Regarding the West, I agree with what gRed Britain stated about bribes. Most workers in the West are getting a bad deal out of neoliberalism but because of the immense wealth of the West built up over centuries (the West had a "head start" over other regions of the world when it came to economic development) they can still engage in consumerism.

However, things are getting worse and it is becoming harder to maintain the "middle-class" lifestyle of "Golden Age" post-war Western capitalism. More Westerners are now forced to send multiple family members out to work in order to bring home wages, while in the post-war "Golden Age" it was not uncommon for only one breadwinner to be necessary for a middle-class lifestyle. Workers are working more hours and taking on more debt to make up for stagnant wages and rising prices. The latest capitalist crisis has exposed many of these problems but in the West people cannot grasp an alternative besides maybe a return to post-war Keynesian capitalism.

Russia, on the other hand, has not only its pre-Soviet tradition but also an actual history of working socialism in the example of the USSR.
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Defected to the U.S.S.R.: 31 Jan 2014, 08:12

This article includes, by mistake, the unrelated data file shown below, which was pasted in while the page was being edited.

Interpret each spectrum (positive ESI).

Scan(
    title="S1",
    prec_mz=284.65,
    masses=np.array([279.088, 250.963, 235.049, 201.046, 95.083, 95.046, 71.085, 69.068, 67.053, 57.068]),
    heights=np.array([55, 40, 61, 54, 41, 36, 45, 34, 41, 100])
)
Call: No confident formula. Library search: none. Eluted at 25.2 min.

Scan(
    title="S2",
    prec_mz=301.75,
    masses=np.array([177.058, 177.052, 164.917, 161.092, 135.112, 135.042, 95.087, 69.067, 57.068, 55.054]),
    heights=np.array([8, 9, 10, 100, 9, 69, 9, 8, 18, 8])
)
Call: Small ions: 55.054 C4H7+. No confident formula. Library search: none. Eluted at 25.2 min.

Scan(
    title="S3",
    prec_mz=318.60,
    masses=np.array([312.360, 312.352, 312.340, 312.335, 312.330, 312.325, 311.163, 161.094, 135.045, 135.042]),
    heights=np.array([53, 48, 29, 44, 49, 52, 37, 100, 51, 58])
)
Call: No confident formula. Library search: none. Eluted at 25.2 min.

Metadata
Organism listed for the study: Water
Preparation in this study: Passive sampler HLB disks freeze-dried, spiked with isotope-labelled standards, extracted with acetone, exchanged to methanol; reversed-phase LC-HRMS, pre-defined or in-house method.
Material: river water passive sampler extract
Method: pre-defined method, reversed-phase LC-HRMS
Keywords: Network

New Comrade (Say hi & be nice to me!)
Post 31 Jan 2014, 08:43
This is a fascinating discussion. It is true that the vast inequality of the British Empire essentially disqualifies England, the leader of industrialization, from being the locus. It would have required the British to forswear the massive wealth advantages they held relative to their colonies, which is outside the behavioral repertoire of human nature. Germany, the only other power of sufficient strength, would have been entirely surrounded, and could not possibly have survived. It was already nearing inevitable military defeat in 1917, and thus the massive "offense" of rejecting imperial capitalism could only have brought the massive warring armies, already in position, into the country.

It was perhaps this geopolitical vulnerability and attendant history of German containment by the "Concert of Europe" that made reactionary nationalism so strong in Germany - a kind of existential fear. Of course, this applies essentially to France, among the countries strong enough to be considered. Thus, Russia does seem the only place for the revolutionary trigger to be pulled. I don't recall this being the analysis of Lenin or anyone at the time. Rather, it was the preliminary stage of capital (the bourgeois revolution had not occurred) and the weakness of the monarchical-aristocratic ruling system that was the Marxist RSDLP analysis.